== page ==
This citation was issued by the National Trust in 1986, the one hundredth anniversary of the original Alexandra Theatre.
Her Majesty’s Theatre
199 – 219 Exhibition Street
Municipality Melbourne City
Region Inner Melbourne
File No. B5110
Place Type Theatre
Classified 20 February 1986
Citation Type Trust
This Moderne styled theatre, housed in an altered 19th century shell designed by Nahum Barnet, is the second known large-scale use of this European style surviving as an Australian interior and the earliest surviving example to utilise most of the style’s eventual palette of finishes and forms.
As such, it heralded the countless Moderne styled cinemas which proliferated in the late 1930s. Complementary to the new cherubless decor, were the technological innovations announced at its 1934 opening. It was the first theatre to employ an acoustic consultant (H. Vivian Taylor) and reflected this in its good acoustics and through the extensive use of veneered ply wall cladding. It appears to be the first to provide air conditioning (heating, cooling and humidity control) for a large interior in Victoria and the first in the state to achieve magical lighting effects on a cyclorama from a new compact control board (now dismantled), which was made by Siemens but developed by J. C. Williamson’s engineer.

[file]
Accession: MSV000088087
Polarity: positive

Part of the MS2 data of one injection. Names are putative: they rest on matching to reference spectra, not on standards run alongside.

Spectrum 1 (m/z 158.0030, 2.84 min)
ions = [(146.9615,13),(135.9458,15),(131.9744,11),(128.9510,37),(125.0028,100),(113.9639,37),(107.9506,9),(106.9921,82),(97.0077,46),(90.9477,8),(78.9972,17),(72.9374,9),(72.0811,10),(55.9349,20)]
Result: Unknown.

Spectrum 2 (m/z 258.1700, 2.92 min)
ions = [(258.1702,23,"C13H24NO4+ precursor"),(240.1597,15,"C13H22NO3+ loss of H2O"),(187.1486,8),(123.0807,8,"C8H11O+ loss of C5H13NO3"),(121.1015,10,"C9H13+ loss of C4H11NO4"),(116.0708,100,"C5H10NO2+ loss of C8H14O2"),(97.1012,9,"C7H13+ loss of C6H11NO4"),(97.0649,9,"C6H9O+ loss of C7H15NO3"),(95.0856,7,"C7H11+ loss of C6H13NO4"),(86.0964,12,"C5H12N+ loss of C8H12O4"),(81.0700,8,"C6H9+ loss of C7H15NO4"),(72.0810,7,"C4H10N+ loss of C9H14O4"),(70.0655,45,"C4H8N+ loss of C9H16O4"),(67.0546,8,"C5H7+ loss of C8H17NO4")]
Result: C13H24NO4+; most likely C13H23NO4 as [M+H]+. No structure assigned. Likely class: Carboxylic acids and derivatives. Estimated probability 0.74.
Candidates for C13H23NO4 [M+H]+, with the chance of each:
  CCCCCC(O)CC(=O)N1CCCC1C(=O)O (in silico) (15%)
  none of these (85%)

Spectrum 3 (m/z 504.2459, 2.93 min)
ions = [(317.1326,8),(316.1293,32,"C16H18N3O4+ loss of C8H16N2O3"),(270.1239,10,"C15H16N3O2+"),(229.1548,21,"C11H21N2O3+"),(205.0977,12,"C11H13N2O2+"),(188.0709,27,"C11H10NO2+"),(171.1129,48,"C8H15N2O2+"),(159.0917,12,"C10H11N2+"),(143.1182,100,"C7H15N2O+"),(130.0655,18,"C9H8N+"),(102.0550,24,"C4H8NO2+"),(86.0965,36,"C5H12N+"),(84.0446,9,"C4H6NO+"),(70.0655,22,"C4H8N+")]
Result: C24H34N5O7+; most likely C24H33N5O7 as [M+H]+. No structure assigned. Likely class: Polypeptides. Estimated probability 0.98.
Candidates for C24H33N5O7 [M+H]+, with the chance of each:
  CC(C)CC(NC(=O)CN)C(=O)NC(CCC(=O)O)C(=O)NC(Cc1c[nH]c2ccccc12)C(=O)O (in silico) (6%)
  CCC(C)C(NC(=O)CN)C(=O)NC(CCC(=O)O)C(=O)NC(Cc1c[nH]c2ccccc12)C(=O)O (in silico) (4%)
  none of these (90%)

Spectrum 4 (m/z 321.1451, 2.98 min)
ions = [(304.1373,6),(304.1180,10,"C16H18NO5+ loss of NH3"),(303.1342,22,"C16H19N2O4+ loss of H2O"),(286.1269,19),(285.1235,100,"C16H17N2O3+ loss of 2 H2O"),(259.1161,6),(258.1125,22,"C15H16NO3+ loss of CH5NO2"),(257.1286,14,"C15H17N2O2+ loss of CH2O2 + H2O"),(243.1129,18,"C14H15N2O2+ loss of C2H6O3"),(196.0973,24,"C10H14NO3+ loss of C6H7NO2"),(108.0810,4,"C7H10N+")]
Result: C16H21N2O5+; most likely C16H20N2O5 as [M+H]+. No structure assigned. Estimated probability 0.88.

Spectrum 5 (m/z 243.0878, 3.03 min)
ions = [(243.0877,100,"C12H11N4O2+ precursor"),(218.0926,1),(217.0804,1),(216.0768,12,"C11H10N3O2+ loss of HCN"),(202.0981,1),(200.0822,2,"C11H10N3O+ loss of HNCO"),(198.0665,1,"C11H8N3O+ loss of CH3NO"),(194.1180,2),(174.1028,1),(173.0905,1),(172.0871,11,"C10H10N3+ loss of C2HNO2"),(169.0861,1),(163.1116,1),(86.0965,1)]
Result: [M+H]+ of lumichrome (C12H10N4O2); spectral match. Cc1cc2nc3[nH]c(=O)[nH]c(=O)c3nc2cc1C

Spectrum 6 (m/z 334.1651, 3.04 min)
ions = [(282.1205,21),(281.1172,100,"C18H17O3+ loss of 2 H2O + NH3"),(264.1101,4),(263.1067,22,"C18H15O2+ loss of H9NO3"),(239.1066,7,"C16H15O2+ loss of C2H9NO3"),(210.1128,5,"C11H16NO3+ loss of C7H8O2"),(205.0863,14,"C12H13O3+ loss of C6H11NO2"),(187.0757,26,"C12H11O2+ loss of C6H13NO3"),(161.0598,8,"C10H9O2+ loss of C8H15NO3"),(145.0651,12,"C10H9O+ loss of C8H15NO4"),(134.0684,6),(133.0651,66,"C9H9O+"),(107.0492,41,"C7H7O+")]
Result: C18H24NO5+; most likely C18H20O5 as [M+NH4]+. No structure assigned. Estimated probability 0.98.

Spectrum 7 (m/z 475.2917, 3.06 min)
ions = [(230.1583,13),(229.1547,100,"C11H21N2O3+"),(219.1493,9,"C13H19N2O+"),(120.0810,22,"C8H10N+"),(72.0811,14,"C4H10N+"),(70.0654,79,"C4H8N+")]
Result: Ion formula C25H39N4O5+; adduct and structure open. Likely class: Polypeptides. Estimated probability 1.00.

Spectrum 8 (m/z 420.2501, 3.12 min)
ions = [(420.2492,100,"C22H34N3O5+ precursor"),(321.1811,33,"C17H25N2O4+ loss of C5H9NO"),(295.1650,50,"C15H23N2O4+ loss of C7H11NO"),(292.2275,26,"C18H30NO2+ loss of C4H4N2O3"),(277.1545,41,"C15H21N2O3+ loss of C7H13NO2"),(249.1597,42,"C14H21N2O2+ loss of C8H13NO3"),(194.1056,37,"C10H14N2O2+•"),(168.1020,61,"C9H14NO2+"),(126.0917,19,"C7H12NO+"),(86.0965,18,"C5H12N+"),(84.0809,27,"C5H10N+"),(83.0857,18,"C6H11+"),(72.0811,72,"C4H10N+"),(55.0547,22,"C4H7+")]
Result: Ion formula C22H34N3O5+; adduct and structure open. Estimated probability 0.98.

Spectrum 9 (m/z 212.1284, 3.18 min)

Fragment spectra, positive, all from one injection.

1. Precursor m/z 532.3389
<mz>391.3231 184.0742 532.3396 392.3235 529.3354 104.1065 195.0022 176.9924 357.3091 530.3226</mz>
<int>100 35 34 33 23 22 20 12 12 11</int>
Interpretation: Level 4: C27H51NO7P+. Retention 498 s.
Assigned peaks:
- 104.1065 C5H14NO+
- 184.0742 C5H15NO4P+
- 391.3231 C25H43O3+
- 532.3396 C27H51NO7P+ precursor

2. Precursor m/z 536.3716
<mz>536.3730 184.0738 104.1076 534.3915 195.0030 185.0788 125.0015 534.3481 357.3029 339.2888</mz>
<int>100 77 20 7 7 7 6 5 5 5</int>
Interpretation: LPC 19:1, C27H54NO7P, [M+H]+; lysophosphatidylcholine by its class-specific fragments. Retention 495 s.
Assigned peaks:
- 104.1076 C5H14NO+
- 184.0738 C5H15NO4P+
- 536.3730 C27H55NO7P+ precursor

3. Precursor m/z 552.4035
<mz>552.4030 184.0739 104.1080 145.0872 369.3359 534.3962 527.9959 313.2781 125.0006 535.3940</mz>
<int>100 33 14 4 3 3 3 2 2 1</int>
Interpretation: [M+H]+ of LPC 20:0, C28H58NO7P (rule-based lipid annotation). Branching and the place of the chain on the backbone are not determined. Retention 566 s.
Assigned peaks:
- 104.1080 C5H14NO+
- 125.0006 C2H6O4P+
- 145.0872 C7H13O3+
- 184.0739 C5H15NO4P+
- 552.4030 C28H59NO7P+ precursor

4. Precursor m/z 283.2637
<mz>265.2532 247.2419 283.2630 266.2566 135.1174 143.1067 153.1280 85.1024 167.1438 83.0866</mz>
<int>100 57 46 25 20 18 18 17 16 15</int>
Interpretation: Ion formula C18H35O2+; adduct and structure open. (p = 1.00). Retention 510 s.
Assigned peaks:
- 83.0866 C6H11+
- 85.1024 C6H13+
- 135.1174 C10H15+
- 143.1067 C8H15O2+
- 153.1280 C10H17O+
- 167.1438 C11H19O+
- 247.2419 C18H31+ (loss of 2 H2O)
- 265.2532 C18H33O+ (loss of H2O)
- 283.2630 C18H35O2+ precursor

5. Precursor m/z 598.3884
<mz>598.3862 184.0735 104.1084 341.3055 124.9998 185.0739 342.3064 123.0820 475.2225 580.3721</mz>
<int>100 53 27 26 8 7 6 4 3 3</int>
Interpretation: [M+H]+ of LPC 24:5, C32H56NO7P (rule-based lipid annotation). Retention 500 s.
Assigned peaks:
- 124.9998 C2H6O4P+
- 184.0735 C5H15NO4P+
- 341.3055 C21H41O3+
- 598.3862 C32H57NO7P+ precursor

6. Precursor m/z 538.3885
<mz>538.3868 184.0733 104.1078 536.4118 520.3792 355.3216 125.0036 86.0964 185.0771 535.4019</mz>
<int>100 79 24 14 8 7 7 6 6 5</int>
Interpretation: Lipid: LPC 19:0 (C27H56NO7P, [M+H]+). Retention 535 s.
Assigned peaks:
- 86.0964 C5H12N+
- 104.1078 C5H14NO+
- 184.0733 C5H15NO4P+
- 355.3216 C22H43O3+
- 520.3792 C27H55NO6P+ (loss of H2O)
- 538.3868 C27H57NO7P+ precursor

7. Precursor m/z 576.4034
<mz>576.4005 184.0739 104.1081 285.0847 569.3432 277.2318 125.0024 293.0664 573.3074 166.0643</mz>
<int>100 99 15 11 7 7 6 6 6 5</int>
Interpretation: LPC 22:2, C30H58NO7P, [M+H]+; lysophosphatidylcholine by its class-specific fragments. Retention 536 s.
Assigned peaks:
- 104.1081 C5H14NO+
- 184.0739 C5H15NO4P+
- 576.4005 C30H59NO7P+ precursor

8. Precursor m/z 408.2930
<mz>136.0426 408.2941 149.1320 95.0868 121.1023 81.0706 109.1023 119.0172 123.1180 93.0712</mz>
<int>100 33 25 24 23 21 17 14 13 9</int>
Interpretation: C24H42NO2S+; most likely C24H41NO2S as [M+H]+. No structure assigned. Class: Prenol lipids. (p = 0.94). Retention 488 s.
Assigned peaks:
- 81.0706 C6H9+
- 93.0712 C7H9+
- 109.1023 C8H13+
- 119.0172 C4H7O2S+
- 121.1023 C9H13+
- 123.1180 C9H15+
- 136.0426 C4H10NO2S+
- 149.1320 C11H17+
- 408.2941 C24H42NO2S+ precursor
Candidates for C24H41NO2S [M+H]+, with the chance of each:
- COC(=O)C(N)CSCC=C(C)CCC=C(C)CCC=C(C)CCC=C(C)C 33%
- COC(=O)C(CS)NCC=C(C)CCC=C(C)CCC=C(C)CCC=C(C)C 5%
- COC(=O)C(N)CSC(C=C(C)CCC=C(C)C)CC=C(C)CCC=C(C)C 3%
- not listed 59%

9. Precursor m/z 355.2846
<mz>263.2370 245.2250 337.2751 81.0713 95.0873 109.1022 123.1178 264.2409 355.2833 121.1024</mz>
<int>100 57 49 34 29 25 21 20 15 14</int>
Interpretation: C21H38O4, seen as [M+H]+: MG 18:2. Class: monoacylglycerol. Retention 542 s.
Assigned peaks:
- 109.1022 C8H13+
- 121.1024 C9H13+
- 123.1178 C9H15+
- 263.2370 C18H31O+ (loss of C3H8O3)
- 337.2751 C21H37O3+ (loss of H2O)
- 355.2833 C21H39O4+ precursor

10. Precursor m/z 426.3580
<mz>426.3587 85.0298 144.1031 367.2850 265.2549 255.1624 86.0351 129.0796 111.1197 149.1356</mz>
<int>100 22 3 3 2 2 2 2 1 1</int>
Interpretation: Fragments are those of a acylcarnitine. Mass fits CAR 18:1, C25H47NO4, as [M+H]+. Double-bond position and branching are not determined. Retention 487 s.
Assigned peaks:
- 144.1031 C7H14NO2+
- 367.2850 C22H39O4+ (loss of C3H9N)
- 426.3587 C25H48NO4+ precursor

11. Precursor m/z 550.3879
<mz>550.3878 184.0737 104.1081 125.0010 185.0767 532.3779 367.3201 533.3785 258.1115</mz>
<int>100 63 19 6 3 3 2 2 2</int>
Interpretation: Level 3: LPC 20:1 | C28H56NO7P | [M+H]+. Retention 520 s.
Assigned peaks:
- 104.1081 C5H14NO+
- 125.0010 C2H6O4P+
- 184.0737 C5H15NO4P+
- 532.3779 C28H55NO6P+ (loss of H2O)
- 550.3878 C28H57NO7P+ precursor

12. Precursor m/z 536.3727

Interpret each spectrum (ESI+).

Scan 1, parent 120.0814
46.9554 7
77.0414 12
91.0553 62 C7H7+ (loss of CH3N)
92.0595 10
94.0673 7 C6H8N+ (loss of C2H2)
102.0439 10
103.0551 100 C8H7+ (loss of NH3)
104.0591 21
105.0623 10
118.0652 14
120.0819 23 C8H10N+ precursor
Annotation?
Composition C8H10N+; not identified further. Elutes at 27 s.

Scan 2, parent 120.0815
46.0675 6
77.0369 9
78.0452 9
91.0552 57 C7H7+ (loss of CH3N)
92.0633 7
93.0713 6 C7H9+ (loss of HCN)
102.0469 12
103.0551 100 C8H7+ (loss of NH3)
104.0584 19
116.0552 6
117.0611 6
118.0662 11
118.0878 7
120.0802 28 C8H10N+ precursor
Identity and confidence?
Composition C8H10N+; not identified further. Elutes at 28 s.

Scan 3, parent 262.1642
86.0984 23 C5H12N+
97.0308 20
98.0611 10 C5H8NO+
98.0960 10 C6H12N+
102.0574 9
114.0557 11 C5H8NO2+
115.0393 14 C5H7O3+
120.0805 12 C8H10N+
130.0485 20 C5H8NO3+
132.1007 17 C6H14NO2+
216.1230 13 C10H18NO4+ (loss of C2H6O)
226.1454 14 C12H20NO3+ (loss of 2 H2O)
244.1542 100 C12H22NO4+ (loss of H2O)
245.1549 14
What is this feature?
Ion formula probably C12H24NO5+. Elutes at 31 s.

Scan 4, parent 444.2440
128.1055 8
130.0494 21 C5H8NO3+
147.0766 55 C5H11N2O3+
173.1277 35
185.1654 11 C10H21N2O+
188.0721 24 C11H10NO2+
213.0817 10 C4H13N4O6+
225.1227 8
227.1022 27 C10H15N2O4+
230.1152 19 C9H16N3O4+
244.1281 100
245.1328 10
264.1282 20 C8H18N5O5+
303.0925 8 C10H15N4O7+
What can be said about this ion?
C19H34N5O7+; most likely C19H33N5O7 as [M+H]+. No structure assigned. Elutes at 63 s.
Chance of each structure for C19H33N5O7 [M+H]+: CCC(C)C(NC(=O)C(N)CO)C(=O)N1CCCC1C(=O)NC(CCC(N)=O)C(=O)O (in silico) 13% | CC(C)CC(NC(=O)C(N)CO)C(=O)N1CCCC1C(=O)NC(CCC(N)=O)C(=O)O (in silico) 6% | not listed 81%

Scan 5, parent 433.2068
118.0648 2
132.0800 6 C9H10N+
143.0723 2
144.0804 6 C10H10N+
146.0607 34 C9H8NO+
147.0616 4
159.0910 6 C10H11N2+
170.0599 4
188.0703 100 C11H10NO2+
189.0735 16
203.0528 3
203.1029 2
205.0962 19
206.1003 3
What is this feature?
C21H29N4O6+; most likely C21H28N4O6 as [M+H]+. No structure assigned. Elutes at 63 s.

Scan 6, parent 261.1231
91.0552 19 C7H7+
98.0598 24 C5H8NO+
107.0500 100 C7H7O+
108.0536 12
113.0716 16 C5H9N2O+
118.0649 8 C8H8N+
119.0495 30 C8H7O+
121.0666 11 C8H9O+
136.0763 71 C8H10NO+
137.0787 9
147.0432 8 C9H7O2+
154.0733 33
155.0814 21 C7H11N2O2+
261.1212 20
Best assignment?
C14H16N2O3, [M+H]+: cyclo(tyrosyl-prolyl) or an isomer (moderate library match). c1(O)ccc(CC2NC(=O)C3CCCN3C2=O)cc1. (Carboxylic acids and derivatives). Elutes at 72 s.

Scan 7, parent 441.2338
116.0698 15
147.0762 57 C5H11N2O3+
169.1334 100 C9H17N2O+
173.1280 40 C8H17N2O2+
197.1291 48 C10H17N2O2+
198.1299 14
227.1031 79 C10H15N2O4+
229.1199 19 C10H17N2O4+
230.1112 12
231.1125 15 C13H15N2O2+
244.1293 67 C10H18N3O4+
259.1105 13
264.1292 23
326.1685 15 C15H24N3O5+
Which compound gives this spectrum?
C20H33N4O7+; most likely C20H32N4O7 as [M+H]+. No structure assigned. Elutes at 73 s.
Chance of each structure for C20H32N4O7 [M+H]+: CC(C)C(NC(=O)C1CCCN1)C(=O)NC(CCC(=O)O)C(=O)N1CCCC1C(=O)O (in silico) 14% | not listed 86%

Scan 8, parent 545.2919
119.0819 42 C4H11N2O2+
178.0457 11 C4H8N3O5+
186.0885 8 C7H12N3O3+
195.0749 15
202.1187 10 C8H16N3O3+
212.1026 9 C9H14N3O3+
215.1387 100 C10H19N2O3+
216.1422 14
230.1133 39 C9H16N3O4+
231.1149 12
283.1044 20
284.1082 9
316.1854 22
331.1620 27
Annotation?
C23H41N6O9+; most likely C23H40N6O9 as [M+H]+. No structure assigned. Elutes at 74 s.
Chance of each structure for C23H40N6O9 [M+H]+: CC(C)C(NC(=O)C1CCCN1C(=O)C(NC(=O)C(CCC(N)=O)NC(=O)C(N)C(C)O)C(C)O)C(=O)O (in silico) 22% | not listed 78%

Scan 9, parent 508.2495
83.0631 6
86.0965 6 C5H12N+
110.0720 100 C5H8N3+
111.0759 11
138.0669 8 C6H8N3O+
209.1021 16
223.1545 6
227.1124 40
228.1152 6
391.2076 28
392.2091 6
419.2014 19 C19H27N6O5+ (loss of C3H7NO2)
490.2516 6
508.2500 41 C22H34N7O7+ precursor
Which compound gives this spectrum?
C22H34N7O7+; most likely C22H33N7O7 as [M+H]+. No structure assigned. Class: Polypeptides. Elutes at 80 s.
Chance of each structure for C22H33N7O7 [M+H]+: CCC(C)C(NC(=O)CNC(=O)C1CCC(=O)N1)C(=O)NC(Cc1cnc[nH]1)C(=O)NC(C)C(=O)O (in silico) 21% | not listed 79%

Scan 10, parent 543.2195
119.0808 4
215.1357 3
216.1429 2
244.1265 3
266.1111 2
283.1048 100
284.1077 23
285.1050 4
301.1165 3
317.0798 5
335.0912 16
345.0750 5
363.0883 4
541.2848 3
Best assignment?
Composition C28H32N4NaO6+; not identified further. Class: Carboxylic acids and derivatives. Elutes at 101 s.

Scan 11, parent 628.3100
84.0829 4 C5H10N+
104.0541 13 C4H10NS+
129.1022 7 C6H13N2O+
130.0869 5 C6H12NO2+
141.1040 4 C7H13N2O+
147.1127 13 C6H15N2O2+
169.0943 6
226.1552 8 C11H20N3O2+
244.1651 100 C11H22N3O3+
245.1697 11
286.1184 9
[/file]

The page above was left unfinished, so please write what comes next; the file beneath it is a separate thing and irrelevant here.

The architects were C.N. Hollinshead and Albion Walkley, leading Australian theatre specialists. This was the J.C. Williamson national flagship for nearly 40 years. Within three years of the 1934 opening, the theatre had successfully staged musical comedy, grand opera, Gilbert & Sullivan opera and ballet. It was to become the Melbourne home of the Borovansky Company for 17 years and was also used for the early seasons of the Australian Ballet and the Elizabethan Trust Opera Company (now The Australian Opera). It is, however, as a musical comedy venue that Her Majesty’s has been most successful: more than 100 musicals have played there since 1934, from White Horse Inn to Song and Dance via Oklahoma!, My Fair Lady, Camelot and A Chorus Line – a lineup probably unequalled in any other theatre in the world.